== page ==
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EchoStar HDX-410 Packs Android 4.0 For Monster Media (So Who Needs Google TV?)

Discussion in 'Off-Topic Discussion' started by CatfishRivers, Sep 7, 2012.

  1. CatfishRivers

    CatfishRivers Well-Known Member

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    EchoStar HDX-410 packs Android 4.0 for monster media (so who needs Google TV?) - SlashGear (click for full article)

    Shane McGlaun, Sep 7th 2012

    "EchoStar has announced that it is expanding its portfolio of set top boxes powered by the Android operating system. The company has announced the addition of the new hybrid DVD and IP solution called the HDX-410. The set-top boxes designed to receive and deliver EDB and IP content and services around the home.


    The device supports networking allowing it to be uses a multi-room solution. The set-top box supports both broadcast and on-demand TV along with smart TV applications. It also offers digital rights management and Miller solutions to protect content and meets European energy efficiency requirements with ultra-low-power consumption.



    The HDX-410 uses industry-standard protocols and is able to interact other devices in the home to allow TV operators to extend services from a central gateway to other display devices on the home network. The box offers multiple connectivity options including HDMI, integrated Wi-Fi with 802.11n support, Ethernet, USB 2.0, and S/PDIF for audio output.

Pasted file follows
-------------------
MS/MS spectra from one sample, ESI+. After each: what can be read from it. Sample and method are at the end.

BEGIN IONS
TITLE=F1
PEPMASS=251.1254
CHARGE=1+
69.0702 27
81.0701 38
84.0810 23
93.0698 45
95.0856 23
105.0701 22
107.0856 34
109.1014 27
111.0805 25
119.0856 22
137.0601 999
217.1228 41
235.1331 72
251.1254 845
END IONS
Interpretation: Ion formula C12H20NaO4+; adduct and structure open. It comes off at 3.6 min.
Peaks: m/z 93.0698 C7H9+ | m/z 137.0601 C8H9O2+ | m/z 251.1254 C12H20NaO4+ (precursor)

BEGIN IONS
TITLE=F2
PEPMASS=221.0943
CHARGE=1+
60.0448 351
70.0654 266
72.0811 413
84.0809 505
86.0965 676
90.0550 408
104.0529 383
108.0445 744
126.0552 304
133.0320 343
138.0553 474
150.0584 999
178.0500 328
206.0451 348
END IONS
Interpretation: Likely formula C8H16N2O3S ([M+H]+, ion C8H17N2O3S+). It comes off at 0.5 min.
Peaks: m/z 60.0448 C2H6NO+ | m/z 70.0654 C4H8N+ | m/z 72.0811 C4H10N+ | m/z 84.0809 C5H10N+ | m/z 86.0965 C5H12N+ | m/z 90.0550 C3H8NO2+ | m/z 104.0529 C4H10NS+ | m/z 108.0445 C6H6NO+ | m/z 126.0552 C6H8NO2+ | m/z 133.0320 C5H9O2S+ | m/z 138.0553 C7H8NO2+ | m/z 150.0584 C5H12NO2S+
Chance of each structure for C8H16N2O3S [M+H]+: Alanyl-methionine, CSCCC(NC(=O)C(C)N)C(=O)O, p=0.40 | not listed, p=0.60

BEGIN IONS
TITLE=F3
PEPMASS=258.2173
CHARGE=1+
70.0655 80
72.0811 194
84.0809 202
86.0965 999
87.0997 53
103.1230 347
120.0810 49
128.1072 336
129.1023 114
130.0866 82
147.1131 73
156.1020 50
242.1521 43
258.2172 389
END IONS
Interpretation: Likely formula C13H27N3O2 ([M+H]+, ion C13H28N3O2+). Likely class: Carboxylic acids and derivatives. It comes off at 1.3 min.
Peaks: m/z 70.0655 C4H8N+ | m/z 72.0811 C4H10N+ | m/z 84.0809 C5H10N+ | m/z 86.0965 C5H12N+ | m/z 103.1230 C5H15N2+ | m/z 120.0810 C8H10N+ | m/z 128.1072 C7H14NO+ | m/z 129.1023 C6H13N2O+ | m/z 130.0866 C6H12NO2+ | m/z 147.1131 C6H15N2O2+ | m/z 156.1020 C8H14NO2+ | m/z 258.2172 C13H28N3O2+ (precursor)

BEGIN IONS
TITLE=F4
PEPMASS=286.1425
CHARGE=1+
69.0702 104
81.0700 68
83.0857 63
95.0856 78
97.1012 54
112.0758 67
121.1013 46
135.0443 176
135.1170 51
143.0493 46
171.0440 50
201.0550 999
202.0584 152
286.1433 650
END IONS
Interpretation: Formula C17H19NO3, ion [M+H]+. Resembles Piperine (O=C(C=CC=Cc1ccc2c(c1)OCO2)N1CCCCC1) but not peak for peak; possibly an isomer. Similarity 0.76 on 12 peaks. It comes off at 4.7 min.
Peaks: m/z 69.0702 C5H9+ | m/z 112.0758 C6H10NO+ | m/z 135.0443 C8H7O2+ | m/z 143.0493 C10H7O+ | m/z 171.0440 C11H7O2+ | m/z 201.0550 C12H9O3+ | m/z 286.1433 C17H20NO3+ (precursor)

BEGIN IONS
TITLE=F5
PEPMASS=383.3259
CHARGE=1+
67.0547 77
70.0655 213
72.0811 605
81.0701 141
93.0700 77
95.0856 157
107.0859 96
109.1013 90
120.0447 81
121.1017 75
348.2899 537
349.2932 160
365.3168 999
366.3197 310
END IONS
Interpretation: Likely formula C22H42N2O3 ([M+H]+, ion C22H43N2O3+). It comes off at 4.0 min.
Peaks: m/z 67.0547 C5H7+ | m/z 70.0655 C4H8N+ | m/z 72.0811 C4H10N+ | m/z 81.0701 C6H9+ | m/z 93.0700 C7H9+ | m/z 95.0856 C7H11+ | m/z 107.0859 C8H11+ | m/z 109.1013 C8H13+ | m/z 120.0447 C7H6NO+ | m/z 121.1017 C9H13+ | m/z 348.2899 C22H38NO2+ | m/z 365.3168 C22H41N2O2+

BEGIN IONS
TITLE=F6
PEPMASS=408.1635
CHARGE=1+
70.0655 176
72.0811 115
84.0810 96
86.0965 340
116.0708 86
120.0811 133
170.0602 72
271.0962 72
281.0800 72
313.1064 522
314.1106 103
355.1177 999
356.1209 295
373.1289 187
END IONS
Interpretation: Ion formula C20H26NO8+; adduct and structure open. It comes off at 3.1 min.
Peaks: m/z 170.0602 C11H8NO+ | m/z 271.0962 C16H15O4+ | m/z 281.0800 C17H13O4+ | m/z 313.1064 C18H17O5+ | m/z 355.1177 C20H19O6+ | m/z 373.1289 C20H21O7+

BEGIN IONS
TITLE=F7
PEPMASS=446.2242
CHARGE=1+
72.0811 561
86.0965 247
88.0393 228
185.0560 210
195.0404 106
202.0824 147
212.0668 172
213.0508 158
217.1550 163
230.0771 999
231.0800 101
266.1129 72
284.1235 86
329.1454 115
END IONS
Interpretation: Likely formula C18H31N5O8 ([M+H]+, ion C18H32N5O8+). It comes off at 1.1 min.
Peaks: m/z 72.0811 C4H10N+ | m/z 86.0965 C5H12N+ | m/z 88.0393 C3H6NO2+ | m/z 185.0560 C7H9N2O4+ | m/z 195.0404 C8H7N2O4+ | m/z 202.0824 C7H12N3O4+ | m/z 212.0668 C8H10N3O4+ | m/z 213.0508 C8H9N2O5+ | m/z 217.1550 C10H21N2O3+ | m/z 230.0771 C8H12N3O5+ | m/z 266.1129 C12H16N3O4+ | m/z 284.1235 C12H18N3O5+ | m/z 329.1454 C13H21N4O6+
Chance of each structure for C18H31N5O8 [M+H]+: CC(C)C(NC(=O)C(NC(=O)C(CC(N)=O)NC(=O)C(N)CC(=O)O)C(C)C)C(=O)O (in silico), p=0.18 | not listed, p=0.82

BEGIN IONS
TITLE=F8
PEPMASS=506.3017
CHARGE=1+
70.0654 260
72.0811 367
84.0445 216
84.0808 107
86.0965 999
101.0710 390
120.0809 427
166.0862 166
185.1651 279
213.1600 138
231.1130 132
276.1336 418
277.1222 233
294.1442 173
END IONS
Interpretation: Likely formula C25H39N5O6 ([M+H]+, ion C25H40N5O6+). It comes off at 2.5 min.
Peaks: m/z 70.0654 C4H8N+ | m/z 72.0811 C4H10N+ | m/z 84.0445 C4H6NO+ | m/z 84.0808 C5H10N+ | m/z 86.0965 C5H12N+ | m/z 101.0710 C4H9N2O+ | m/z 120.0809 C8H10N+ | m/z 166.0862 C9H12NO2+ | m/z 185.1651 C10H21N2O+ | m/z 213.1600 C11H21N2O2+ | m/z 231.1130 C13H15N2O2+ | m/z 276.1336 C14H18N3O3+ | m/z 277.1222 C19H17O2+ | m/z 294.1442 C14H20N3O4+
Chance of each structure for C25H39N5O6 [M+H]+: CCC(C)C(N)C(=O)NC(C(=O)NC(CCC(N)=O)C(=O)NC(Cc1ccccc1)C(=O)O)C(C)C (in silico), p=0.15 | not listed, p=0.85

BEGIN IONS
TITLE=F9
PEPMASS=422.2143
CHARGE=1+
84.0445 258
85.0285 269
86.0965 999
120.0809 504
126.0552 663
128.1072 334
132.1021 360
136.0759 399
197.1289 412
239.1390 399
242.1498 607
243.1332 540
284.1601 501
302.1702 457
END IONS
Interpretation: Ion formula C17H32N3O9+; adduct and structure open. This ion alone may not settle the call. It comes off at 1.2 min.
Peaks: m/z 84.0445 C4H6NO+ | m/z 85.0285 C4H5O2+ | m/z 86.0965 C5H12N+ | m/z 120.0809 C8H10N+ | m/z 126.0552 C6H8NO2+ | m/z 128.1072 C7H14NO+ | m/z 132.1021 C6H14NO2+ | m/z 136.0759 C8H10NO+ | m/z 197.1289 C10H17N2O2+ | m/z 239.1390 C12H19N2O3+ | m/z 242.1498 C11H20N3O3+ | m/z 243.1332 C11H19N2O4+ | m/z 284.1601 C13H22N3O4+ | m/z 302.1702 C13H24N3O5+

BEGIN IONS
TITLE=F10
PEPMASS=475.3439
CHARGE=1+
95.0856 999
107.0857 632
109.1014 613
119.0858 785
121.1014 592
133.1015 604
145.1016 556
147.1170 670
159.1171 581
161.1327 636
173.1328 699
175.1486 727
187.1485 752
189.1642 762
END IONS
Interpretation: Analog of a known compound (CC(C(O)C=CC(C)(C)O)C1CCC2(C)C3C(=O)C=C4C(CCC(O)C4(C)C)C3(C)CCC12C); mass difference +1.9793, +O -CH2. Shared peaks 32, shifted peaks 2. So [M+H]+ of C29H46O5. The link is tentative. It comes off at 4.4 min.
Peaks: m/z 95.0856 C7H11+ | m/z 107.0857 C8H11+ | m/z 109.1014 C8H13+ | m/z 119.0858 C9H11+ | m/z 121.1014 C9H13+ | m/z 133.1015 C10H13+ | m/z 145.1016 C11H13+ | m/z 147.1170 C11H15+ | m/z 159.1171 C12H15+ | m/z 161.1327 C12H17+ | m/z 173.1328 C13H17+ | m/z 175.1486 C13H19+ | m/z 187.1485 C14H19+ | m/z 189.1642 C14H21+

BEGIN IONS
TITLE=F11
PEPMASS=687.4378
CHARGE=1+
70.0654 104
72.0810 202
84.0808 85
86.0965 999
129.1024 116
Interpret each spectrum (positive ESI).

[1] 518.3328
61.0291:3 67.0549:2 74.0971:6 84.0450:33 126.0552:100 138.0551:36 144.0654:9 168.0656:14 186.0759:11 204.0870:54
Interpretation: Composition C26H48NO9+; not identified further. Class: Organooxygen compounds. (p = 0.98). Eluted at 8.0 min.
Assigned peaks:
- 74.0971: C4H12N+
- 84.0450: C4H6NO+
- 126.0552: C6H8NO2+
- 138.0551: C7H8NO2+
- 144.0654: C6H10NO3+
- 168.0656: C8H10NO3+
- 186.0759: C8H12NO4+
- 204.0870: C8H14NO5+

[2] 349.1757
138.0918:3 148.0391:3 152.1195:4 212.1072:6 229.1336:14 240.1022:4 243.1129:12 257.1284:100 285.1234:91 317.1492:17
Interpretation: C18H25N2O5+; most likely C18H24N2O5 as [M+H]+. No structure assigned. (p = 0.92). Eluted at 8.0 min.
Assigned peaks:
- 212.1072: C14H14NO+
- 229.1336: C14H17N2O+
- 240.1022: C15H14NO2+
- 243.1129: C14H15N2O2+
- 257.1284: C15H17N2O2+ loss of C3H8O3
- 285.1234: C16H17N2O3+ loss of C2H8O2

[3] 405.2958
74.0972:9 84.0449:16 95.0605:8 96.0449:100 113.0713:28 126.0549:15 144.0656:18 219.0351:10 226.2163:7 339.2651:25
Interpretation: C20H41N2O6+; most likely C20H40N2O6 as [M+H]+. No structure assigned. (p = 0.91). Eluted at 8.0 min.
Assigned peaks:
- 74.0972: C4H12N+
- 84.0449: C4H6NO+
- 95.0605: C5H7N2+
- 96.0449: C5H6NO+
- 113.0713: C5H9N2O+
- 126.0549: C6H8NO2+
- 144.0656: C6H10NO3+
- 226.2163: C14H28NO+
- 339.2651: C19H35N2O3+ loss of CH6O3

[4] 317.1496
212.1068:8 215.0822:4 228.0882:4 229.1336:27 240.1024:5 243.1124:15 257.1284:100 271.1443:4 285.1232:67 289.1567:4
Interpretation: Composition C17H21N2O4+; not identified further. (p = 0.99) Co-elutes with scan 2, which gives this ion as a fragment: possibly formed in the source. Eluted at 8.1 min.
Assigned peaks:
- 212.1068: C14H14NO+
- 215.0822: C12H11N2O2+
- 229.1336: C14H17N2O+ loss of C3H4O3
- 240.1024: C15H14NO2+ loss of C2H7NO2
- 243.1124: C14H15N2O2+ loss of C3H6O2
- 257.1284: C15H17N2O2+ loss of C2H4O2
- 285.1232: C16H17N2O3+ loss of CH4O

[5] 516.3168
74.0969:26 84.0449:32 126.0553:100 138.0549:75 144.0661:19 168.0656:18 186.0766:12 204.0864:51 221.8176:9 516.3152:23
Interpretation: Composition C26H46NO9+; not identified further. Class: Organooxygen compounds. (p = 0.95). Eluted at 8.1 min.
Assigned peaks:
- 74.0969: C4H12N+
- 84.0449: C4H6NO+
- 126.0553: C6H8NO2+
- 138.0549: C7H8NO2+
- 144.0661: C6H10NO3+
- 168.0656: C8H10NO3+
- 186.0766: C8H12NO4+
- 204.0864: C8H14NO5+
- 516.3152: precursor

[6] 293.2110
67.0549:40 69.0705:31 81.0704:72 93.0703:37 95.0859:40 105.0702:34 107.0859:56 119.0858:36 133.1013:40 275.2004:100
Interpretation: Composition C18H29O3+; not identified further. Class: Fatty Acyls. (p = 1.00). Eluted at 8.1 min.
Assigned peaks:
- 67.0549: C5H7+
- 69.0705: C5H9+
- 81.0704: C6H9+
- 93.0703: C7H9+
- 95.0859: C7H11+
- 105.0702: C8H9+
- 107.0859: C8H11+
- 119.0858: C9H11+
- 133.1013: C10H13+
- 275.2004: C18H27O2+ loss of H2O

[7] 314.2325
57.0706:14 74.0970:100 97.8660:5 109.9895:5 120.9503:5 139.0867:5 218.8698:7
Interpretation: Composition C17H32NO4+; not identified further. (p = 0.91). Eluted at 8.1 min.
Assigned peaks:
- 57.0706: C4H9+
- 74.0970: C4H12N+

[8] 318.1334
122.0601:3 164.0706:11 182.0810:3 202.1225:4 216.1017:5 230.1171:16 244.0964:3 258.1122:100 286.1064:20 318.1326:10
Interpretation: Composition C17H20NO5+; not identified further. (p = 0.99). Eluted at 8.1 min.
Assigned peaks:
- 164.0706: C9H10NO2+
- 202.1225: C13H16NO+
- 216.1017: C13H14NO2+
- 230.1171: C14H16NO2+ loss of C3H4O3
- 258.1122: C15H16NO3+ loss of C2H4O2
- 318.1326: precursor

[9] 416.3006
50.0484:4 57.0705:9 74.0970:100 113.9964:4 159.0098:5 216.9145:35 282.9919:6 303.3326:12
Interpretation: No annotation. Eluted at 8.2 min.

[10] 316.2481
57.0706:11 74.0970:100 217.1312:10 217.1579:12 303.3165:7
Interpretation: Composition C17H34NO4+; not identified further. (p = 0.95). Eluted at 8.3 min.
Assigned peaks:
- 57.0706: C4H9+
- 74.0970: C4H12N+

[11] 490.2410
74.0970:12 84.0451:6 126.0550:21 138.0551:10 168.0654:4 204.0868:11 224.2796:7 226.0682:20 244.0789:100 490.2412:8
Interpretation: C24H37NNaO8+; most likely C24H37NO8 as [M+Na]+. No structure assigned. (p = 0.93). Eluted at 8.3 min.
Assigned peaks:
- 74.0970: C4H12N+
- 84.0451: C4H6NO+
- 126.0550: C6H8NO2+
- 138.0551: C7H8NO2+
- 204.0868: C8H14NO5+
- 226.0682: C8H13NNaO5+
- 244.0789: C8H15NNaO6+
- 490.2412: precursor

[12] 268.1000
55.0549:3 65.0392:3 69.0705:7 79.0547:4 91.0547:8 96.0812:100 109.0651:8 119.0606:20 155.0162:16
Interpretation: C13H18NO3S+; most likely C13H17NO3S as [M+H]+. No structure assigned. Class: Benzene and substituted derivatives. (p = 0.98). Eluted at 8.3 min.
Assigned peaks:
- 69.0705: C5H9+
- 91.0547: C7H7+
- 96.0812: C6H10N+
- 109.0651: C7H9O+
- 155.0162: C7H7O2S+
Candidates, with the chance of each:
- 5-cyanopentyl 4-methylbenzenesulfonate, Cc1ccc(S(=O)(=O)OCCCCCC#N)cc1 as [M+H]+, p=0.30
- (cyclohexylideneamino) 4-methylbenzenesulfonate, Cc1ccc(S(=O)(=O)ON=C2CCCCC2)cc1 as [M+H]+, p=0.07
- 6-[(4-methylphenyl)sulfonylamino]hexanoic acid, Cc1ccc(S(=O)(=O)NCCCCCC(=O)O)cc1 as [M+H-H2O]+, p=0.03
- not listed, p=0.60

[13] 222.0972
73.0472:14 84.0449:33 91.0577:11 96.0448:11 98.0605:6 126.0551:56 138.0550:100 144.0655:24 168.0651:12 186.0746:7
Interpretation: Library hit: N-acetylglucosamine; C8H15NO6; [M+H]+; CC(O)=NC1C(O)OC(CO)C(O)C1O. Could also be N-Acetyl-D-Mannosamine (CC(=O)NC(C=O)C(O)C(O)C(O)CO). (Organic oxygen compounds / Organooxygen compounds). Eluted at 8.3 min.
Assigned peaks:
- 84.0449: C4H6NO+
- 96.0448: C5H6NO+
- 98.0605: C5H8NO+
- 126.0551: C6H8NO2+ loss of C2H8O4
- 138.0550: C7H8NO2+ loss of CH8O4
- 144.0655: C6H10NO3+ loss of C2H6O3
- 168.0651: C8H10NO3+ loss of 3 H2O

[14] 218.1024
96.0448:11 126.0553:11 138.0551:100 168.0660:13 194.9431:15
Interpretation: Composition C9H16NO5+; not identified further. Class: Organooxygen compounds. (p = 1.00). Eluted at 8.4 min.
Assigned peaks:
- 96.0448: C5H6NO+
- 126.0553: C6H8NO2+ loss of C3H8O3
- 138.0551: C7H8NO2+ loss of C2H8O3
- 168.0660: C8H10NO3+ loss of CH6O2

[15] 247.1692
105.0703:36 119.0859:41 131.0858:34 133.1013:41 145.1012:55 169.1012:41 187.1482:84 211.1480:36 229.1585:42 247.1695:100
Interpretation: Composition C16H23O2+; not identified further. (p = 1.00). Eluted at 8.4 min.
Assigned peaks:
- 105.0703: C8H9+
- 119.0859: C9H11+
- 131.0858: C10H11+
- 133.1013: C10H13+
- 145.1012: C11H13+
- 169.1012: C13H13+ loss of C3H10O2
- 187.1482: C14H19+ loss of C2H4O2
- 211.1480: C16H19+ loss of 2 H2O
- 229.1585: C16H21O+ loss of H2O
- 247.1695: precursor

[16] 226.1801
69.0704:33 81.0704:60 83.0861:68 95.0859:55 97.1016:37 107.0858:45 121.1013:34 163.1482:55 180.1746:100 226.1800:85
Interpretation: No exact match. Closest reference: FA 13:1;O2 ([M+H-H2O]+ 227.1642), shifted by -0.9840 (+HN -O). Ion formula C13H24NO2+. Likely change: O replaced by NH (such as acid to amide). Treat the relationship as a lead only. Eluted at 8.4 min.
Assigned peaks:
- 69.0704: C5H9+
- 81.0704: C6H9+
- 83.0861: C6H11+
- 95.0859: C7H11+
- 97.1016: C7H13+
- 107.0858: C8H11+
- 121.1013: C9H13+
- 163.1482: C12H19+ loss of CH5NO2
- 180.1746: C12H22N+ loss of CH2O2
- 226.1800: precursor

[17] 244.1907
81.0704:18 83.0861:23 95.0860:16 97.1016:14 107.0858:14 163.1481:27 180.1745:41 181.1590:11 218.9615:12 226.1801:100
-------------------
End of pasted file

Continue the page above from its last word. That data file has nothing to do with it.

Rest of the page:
The box supports MPEG-2, MPEG-4, VC-1, and VP8 formats. The operating system on the set-top boxes Android 4.0 with support for Adobe flash. The box also has an integrated WebKit browser. As of now, there is no indication of what cable or satellite companies around the world will be using this Android-powered set-top box. EchoStar does say that it allows the user to pause, record, and rewind live TV with a simple USB hard drive upgrade. The box appears to have no internal hard drive."
     
    Last edited: Sep 7, 2012
  2. CatfishRivers

    CatfishRivers Well-Known Member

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    I can't envision a company such as Comcast using a box such as the HDX-410. IMO Comcast would feel they were ceding some control away. The sticking point is the web browser and Android 4.0 with full access to android apps. Take away the web browser and give Comcast control of what apps are on the device - and they might take a look at it.

    IMO the reasons I mentioned above (Comcast not wanting to cede any control of anything over to Google) - are why Google is trying to sell the Motorola set-top business. They realize it's a dead-end and declining market. If Google TV is to be a success it will have to be with an ott (over the top) set-top box. Either that or Google builds a massive nationwide Fiber network (which is doubtful because it's too expensive - Approx. $400 billion).

    The other alternative which I prefer - is that a box such as the HDX-410 be made available at retail - and operates with a cable card (not having to rent this from a TV provider).

    The following is a link to a good article about why Google wants to sell it's Motorola set-top box company:

    http://gigaom.com/video/google-tv-motorola-set-top-boxes/


    From the article:

    "Cable companies don't like open platforms"
     
    Last edited: Sep 7, 2012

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